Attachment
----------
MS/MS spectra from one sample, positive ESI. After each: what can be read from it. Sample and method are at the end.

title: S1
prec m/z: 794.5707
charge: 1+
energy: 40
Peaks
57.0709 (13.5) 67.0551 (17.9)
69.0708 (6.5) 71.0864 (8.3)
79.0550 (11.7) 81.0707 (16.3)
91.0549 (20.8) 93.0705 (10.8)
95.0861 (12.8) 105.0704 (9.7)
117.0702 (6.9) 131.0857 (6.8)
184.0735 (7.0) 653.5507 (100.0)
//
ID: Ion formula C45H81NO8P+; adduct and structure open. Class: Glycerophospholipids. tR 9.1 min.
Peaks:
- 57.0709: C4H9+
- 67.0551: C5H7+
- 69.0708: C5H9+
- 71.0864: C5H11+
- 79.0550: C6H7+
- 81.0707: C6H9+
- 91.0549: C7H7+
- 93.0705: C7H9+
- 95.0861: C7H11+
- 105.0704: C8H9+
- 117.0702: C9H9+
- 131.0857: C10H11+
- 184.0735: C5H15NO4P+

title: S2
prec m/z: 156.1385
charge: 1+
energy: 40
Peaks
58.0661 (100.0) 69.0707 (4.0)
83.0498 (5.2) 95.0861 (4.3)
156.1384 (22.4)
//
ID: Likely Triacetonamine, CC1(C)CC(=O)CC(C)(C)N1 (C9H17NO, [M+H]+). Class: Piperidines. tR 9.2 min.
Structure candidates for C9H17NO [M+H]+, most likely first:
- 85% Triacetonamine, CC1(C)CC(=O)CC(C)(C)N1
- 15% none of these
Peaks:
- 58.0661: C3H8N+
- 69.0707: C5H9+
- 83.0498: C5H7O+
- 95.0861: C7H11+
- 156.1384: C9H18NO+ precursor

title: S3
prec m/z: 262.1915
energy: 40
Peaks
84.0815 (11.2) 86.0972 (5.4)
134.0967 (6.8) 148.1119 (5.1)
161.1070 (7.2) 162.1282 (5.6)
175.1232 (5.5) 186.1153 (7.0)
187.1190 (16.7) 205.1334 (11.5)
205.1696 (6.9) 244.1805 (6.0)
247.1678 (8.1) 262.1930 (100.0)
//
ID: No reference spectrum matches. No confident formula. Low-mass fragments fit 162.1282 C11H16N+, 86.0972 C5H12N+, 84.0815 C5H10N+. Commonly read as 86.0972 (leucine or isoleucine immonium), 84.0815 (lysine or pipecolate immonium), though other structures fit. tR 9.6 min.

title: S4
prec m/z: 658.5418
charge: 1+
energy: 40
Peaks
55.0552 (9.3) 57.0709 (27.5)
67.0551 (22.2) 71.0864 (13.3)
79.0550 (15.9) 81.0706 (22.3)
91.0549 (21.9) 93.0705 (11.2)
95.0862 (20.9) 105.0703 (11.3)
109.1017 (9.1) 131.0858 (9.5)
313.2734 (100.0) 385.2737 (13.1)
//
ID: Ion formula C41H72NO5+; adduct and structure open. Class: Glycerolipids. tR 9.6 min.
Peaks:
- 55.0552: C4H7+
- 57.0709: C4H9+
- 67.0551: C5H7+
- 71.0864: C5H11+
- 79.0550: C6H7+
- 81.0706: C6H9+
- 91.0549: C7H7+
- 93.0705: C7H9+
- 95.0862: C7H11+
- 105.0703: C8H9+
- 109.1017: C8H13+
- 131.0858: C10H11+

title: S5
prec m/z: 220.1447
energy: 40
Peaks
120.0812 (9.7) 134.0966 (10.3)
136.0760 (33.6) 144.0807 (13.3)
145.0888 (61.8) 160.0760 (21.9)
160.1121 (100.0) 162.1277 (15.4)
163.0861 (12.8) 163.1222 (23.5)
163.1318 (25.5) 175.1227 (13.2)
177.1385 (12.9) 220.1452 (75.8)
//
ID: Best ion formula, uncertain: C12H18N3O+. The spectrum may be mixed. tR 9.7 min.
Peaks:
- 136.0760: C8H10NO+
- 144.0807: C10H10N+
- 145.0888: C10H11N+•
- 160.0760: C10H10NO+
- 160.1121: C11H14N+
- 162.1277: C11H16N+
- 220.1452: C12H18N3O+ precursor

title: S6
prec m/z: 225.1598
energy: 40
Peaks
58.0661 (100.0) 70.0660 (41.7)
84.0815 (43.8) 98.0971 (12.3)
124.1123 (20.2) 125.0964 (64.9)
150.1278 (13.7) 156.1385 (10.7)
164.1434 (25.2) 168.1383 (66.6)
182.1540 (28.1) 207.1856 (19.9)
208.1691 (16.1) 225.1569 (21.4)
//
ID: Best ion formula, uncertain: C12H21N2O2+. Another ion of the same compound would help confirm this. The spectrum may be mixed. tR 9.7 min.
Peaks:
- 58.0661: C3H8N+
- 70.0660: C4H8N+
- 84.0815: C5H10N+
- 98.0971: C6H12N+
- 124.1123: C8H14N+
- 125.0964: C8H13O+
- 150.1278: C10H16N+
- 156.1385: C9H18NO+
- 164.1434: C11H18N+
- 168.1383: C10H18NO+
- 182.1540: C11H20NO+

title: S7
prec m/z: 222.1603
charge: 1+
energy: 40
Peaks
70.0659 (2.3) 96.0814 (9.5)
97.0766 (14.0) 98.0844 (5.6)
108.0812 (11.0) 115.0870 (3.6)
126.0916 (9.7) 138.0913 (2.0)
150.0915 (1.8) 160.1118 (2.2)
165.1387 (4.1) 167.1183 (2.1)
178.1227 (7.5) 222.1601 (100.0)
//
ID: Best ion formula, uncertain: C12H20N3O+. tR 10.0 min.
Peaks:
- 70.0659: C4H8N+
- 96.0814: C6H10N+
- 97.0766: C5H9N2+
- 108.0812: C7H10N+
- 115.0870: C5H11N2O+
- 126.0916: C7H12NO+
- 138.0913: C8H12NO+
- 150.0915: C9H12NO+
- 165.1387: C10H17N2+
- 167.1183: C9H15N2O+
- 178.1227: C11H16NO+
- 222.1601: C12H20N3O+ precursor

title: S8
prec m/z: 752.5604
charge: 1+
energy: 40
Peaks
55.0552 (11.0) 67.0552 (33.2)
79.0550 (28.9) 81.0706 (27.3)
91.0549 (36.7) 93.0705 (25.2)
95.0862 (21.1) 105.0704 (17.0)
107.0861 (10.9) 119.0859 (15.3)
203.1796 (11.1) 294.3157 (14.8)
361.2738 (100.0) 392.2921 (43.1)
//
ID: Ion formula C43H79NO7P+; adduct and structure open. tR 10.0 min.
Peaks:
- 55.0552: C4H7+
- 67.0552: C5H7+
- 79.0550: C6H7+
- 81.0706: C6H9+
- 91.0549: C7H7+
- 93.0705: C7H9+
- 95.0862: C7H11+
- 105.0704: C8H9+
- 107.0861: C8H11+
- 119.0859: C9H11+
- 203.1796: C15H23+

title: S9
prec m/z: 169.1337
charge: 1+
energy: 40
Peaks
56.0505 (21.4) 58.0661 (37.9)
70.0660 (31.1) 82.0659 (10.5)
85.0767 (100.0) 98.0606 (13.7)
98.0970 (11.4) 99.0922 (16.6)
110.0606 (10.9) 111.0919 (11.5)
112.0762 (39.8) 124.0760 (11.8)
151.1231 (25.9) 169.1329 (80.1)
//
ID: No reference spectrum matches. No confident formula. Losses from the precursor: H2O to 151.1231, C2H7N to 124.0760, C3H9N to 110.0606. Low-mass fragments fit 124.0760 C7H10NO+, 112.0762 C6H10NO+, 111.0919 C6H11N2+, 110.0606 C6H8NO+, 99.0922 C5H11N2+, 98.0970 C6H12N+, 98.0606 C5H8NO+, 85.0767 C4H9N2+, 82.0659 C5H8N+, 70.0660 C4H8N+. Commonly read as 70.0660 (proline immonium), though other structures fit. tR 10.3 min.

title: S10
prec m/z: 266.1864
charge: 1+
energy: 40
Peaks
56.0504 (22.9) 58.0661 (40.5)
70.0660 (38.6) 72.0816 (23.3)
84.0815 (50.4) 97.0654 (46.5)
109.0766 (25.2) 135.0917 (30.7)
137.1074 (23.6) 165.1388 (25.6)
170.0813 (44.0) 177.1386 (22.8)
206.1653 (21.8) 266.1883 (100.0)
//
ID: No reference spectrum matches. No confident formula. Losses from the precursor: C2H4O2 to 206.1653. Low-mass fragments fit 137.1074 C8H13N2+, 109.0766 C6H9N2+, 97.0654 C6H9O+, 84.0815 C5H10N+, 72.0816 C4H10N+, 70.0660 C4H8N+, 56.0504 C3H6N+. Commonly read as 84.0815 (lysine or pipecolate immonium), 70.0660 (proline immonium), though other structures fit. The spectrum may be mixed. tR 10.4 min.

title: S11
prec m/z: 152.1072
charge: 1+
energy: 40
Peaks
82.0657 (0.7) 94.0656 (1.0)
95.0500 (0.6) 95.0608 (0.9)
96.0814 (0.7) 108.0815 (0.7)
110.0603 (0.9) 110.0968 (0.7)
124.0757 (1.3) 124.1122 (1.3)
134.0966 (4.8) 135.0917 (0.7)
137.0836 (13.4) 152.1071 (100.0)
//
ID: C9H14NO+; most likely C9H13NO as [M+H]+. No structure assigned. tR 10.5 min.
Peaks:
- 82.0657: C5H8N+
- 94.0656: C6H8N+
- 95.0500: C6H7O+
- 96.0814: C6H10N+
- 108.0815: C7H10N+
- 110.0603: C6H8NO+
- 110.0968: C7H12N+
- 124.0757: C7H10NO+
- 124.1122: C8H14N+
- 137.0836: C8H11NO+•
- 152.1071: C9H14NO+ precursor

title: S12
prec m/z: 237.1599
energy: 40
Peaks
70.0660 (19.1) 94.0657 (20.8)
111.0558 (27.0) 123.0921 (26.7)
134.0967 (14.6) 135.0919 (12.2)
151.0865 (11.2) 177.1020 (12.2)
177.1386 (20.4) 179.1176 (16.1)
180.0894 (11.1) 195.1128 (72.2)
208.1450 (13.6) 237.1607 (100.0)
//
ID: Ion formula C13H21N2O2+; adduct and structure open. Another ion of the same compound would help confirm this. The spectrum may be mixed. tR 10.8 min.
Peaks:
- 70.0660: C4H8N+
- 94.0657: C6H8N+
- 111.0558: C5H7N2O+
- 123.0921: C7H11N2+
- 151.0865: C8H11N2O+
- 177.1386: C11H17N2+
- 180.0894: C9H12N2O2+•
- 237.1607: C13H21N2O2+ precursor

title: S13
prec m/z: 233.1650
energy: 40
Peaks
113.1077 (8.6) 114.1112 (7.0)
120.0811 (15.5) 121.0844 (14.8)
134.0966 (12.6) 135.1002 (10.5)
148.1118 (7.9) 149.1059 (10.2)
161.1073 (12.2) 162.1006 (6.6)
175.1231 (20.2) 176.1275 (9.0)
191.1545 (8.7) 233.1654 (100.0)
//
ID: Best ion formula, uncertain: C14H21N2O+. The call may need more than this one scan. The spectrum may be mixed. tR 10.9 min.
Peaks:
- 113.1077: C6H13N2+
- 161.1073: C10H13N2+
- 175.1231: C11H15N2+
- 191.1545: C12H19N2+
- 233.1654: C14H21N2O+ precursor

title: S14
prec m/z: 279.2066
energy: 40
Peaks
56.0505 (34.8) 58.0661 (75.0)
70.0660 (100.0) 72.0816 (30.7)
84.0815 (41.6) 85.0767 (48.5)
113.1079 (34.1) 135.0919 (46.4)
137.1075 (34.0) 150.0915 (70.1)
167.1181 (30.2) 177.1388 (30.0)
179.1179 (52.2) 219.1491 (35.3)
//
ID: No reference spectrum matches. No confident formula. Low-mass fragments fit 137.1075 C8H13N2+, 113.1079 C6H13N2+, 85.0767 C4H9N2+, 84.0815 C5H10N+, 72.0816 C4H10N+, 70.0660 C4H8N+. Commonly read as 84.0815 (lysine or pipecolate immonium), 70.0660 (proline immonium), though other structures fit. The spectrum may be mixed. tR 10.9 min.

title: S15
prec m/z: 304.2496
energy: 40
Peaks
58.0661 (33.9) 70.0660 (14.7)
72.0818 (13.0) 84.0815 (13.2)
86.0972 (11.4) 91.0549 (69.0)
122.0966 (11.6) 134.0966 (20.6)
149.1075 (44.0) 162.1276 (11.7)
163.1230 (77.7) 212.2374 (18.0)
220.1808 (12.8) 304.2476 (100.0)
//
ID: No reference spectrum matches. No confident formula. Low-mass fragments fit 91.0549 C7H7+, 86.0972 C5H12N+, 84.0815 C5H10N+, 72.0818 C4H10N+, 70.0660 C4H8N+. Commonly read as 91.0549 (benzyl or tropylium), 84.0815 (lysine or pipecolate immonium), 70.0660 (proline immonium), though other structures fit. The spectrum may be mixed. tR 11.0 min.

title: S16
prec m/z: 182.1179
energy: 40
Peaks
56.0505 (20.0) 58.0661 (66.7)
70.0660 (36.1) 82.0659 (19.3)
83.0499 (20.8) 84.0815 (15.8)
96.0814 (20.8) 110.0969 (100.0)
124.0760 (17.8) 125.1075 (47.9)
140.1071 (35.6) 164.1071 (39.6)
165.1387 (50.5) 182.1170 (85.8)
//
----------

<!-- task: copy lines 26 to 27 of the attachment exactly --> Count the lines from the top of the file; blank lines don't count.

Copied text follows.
- 105.0704: C8H9+
- 117.0702: C9H9+